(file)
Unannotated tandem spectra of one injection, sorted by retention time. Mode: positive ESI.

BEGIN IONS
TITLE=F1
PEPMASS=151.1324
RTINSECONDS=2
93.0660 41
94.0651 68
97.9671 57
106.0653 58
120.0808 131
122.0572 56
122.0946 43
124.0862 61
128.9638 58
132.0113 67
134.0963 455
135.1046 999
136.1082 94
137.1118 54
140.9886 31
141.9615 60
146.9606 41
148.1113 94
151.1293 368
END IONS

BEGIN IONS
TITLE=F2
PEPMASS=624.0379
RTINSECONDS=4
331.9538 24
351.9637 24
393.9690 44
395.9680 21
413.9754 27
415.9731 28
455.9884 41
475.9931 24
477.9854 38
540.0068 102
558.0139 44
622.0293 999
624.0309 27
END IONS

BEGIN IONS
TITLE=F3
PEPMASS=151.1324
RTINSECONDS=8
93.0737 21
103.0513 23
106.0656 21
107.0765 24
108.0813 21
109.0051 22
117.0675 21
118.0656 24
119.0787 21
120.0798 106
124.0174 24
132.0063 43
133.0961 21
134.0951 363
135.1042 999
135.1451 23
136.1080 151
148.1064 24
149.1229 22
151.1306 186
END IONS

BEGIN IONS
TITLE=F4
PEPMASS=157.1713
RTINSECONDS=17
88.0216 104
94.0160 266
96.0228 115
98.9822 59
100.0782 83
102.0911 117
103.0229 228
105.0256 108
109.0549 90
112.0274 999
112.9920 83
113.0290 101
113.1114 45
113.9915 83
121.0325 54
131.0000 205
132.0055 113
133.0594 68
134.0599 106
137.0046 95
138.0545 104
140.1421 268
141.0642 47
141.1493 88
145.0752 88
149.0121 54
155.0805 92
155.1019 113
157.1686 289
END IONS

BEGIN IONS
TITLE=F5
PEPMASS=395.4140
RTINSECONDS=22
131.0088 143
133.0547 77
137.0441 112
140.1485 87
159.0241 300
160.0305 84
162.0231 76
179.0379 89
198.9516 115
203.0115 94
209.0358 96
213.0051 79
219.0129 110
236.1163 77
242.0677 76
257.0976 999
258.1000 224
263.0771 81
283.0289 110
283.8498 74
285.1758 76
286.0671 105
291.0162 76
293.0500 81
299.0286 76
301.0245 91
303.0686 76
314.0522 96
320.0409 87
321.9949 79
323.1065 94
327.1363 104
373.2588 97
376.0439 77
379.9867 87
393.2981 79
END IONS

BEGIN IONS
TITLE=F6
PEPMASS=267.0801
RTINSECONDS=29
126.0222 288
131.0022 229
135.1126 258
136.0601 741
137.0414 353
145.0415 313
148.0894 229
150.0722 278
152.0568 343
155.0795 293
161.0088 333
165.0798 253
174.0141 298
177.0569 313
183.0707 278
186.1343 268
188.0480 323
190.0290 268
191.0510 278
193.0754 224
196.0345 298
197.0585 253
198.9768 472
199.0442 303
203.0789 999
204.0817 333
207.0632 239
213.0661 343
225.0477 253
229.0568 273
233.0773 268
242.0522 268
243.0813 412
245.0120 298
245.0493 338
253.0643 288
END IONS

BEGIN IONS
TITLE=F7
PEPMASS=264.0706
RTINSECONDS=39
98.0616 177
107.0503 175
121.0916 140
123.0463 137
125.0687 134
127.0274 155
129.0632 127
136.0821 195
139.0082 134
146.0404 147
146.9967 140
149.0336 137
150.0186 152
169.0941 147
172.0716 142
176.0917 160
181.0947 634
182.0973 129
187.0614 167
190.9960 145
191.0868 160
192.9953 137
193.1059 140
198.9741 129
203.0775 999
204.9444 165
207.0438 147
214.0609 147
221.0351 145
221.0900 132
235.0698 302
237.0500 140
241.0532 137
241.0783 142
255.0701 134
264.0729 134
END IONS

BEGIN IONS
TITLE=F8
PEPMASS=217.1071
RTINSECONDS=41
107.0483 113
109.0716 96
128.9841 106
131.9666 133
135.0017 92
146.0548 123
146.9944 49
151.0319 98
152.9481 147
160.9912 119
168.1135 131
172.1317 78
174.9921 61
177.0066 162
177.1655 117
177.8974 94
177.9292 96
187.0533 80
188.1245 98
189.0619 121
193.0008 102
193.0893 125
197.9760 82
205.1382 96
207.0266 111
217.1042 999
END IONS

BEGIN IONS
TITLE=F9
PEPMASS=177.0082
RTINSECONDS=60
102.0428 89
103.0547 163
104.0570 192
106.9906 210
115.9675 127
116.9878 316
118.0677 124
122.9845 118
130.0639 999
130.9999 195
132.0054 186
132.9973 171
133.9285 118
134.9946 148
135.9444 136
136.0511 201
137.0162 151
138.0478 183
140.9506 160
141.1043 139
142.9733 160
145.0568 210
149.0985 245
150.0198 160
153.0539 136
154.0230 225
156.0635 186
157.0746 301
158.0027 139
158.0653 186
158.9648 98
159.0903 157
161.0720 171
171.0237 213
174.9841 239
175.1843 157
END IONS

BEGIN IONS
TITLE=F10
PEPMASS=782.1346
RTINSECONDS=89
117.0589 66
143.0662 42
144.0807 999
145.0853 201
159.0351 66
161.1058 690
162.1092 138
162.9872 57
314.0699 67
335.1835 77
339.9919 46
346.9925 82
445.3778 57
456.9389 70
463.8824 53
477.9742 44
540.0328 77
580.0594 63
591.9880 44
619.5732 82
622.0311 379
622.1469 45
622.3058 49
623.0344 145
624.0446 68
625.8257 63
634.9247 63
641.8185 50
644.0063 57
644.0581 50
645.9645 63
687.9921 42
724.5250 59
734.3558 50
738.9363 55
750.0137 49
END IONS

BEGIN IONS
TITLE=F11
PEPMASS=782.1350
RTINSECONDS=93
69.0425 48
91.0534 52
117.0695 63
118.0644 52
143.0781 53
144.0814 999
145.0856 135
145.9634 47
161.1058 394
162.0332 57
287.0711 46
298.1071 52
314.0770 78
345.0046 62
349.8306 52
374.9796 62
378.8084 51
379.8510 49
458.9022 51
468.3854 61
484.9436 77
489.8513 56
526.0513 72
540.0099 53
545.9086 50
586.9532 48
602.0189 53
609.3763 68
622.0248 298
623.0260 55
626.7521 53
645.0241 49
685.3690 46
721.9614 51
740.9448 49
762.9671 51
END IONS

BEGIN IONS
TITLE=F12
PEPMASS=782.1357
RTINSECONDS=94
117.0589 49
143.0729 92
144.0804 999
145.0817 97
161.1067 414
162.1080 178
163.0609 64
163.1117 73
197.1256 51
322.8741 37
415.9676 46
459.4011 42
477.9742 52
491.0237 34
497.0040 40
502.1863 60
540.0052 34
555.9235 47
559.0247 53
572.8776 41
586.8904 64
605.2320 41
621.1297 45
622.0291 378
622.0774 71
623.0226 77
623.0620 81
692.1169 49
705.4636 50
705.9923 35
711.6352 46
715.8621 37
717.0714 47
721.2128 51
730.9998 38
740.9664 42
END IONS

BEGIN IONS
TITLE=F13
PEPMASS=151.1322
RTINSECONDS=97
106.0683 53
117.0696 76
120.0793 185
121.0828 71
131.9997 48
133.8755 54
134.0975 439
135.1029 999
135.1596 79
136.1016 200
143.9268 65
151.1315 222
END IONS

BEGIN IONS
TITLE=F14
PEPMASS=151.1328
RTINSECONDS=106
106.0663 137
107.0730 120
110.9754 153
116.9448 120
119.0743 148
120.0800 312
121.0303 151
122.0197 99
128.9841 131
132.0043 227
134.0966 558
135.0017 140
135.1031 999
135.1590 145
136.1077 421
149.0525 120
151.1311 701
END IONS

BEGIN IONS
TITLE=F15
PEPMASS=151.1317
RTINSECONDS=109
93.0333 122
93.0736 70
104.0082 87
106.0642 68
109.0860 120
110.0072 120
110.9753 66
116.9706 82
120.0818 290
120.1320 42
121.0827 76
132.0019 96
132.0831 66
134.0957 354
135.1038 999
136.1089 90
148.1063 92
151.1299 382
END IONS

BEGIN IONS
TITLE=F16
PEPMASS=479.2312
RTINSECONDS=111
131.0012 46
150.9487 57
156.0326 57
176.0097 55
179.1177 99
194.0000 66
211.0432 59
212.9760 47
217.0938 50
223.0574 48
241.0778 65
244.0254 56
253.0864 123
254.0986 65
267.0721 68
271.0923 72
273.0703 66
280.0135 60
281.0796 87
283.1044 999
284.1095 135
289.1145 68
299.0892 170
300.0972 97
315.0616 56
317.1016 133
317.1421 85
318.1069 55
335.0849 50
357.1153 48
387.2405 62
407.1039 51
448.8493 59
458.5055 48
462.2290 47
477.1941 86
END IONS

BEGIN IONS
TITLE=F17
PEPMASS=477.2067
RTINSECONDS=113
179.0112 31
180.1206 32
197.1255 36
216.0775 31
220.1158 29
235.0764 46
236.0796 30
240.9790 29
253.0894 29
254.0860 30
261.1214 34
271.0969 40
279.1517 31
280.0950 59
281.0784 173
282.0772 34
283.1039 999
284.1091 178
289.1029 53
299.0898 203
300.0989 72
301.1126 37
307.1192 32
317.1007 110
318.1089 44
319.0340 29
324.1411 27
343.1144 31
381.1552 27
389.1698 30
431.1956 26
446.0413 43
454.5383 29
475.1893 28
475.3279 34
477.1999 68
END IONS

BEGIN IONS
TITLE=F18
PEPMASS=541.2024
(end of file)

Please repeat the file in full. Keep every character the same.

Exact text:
Unannotated tandem spectra of one injection, sorted by retention time. Mode: positive ESI.

BEGIN IONS
TITLE=F1
PEPMASS=151.1324
RTINSECONDS=2
93.0660 41
94.0651 68
97.9671 57
106.0653 58
120.0808 131
122.0572 56
122.0946 43
124.0862 61
128.9638 58
132.0113 67
134.0963 455
135.1046 999
136.1082 94
137.1118 54
140.9886 31
141.9615 60
146.9606 41
148.1113 94
151.1293 368
END IONS

BEGIN IONS
TITLE=F2
PEPMASS=624.0379
RTINSECONDS=4
331.9538 24
351.9637 24
393.9690 44
395.9680 21
413.9754 27
415.9731 28
455.9884 41
475.9931 24
477.9854 38
540.0068 102
558.0139 44
622.0293 999
624.0309 27
END IONS

BEGIN IONS
TITLE=F3
PEPMASS=151.1324
RTINSECONDS=8
93.0737 21
103.0513 23
106.0656 21
107.0765 24
108.0813 21
109.0051 22
117.0675 21
118.0656 24
119.0787 21
120.0798 106
124.0174 24
132.0063 43
133.0961 21
134.0951 363
135.1042 999
135.1451 23
136.1080 151
148.1064 24
149.1229 22
151.1306 186
END IONS

BEGIN IONS
TITLE=F4
PEPMASS=157.1713
RTINSECONDS=17
88.0216 104
94.0160 266
96.0228 115
98.9822 59
100.0782 83
102.0911 117
103.0229 228
105.0256 108
109.0549 90
112.0274 999
112.9920 83
113.0290 101
113.1114 45
113.9915 83
121.0325 54
131.0000 205
132.0055 113
133.0594 68
134.0599 106
137.0046 95
138.0545 104
140.1421 268
141.0642 47
141.1493 88
145.0752 88
149.0121 54
155.0805 92
155.1019 113
157.1686 289
END IONS

BEGIN IONS
TITLE=F5
PEPMASS=395.4140
RTINSECONDS=22
131.0088 143
133.0547 77
137.0441 112
140.1485 87
159.0241 300
160.0305 84
162.0231 76
179.0379 89
198.9516 115
203.0115 94
209.0358 96
213.0051 79
219.0129 110
236.1163 77
242.0677 76
257.0976 999
258.1000 224
263.0771 81
283.0289 110
283.8498 74
285.1758 76
286.0671 105
291.0162 76
293.0500 81
299.0286 76
301.0245 91
303.0686 76
314.0522 96
320.0409 87
321.9949 79
323.1065 94
327.1363 104
373.2588 97
376.0439 77
379.9867 87
393.2981 79
END IONS

BEGIN IONS
TITLE=F6
PEPMASS=267.0801
RTINSECONDS=29
126.0222 288
131.0022 229
135.1126 258
136.0601 741
137.0414 353
145.0415 313
148.0894 229
150.0722 278
152.0568 343
155.0795 293
161.0088 333
165.0798 253
174.0141 298
177.0569 313
183.0707 278
186.1343 268
188.0480 323
190.0290 268
191.0510 278
193.0754 224
196.0345 298
197.0585 253
198.9768 472
199.0442 303
203.0789 999
204.0817 333
207.0632 239
213.0661 343
225.0477 253
229.0568 273
233.0773 268
242.0522 268
243.0813 412
245.0120 298
245.0493 338
253.0643 288
END IONS

BEGIN IONS
TITLE=F7
PEPMASS=264.0706
RTINSECONDS=39
98.0616 177
107.0503 175
121.0916 140
123.0463 137
125.0687 134
127.0274 155
129.0632 127
136.0821 195
139.0082 134
146.0404 147
146.9967 140
149.0336 137
150.0186 152
169.0941 147
172.0716 142
176.0917 160
181.0947 634
182.0973 129
187.0614 167
190.9960 145
191.0868 160
192.9953 137
193.1059 140
198.9741 129
203.0775 999
204.9444 165
207.0438 147
214.0609 147
221.0351 145
221.0900 132
235.0698 302
237.0500 140
241.0532 137
241.0783 142
255.0701 134
264.0729 134
END IONS

BEGIN IONS
TITLE=F8
PEPMASS=217.1071
RTINSECONDS=41
107.0483 113
109.0716 96
128.9841 106
131.9666 133
135.0017 92
146.0548 123
146.9944 49
151.0319 98
152.9481 147
160.9912 119
168.1135 131
172.1317 78
174.9921 61
177.0066 162
177.1655 117
177.8974 94
177.9292 96
187.0533 80
188.1245 98
189.0619 121
193.0008 102
193.0893 125
197.9760 82
205.1382 96
207.0266 111
217.1042 999
END IONS

BEGIN IONS
TITLE=F9
PEPMASS=177.0082
RTINSECONDS=60
102.0428 89
103.0547 163
104.0570 192
106.9906 210
115.9675 127
116.9878 316
118.0677 124
122.9845 118
130.0639 999
130.9999 195
132.0054 186
132.9973 171
133.9285 118
134.9946 148
135.9444 136
136.0511 201
137.0162 151
138.0478 183
140.9506 160
141.1043 139
142.9733 160
145.0568 210
149.0985 245
150.0198 160
153.0539 136
154.0230 225
156.0635 186
157.0746 301
158.0027 139
158.0653 186
158.9648 98
159.0903 157
161.0720 171
171.0237 213
174.9841 239
175.1843 157
END IONS

BEGIN IONS
TITLE=F10
PEPMASS=782.1346
RTINSECONDS=89
117.0589 66
143.0662 42
144.0807 999
145.0853 201
159.0351 66
161.1058 690
162.1092 138
162.9872 57
314.0699 67
335.1835 77
339.9919 46
346.9925 82
445.3778 57
456.9389 70
463.8824 53
477.9742 44
540.0328 77
580.0594 63
591.9880 44
619.5732 82
622.0311 379
622.1469 45
622.3058 49
623.0344 145
624.0446 68
625.8257 63
634.9247 63
641.8185 50
644.0063 57
644.0581 50
645.9645 63
687.9921 42
724.5250 59
734.3558 50
738.9363 55
750.0137 49
END IONS

BEGIN IONS
TITLE=F11
PEPMASS=782.1350
RTINSECONDS=93
69.0425 48
91.0534 52
117.0695 63
118.0644 52
143.0781 53
144.0814 999
145.0856 135
145.9634 47
161.1058 394
162.0332 57
287.0711 46
298.1071 52
314.0770 78
345.0046 62
349.8306 52
374.9796 62
378.8084 51
379.8510 49
458.9022 51
468.3854 61
484.9436 77
489.8513 56
526.0513 72
540.0099 53
545.9086 50
586.9532 48
602.0189 53
609.3763 68
622.0248 298
623.0260 55
626.7521 53
645.0241 49
685.3690 46
721.9614 51
740.9448 49
762.9671 51
END IONS

BEGIN IONS
TITLE=F12
PEPMASS=782.1357
RTINSECONDS=94
117.0589 49
143.0729 92
144.0804 999
145.0817 97
161.1067 414
162.1080 178
163.0609 64
163.1117 73
197.1256 51
322.8741 37
415.9676 46
459.4011 42
477.9742 52
491.0237 34
497.0040 40
502.1863 60
540.0052 34
555.9235 47
559.0247 53
572.8776 41
586.8904 64
605.2320 41
621.1297 45
622.0291 378
622.0774 71
623.0226 77
623.0620 81
692.1169 49
705.4636 50
705.9923 35
711.6352 46
715.8621 37
717.0714 47
721.2128 51
730.9998 38
740.9664 42
END IONS

BEGIN IONS
TITLE=F13
PEPMASS=151.1322
RTINSECONDS=97
106.0683 53
117.0696 76
120.0793 185
121.0828 71
131.9997 48
133.8755 54
134.0975 439
135.1029 999
135.1596 79
136.1016 200
143.9268 65
151.1315 222
END IONS

BEGIN IONS
TITLE=F14
PEPMASS=151.1328
RTINSECONDS=106
106.0663 137
107.0730 120
110.9754 153
116.9448 120
119.0743 148
120.0800 312
121.0303 151
122.0197 99
128.9841 131
132.0043 227
134.0966 558
135.0017 140
135.1031 999
135.1590 145
136.1077 421
149.0525 120
151.1311 701
END IONS

BEGIN IONS
TITLE=F15
PEPMASS=151.1317
RTINSECONDS=109
93.0333 122
93.0736 70
104.0082 87
106.0642 68
109.0860 120
110.0072 120
110.9753 66
116.9706 82
120.0818 290
120.1320 42
121.0827 76
132.0019 96
132.0831 66
134.0957 354
135.1038 999
136.1089 90
148.1063 92
151.1299 382
END IONS

BEGIN IONS
TITLE=F16
PEPMASS=479.2312
RTINSECONDS=111
131.0012 46
150.9487 57
156.0326 57
176.0097 55
179.1177 99
194.0000 66
211.0432 59
212.9760 47
217.0938 50
223.0574 48
241.0778 65
244.0254 56
253.0864 123
254.0986 65
267.0721 68
271.0923 72
273.0703 66
280.0135 60
281.0796 87
283.1044 999
284.1095 135
289.1145 68
299.0892 170
300.0972 97
315.0616 56
317.1016 133
317.1421 85
318.1069 55
335.0849 50
357.1153 48
387.2405 62
407.1039 51
448.8493 59
458.5055 48
462.2290 47
477.1941 86
END IONS

BEGIN IONS
TITLE=F17
PEPMASS=477.2067
RTINSECONDS=113
179.0112 31
180.1206 32
197.1255 36
216.0775 31
220.1158 29
235.0764 46
236.0796 30
240.9790 29
253.0894 29
254.0860 30
261.1214 34
271.0969 40
279.1517 31
280.0950 59
281.0784 173
282.0772 34
283.1039 999
284.1091 178
289.1029 53
299.0898 203
300.0989 72
301.1126 37
307.1192 32
317.1007 110
318.1089 44
319.0340 29
324.1411 27
343.1144 31
381.1552 27
389.1698 30
431.1956 26
446.0413 43
454.5383 29
475.1893 28
475.3279 34
477.1999 68
END IONS

BEGIN IONS
TITLE=F18
PEPMASS=541.2024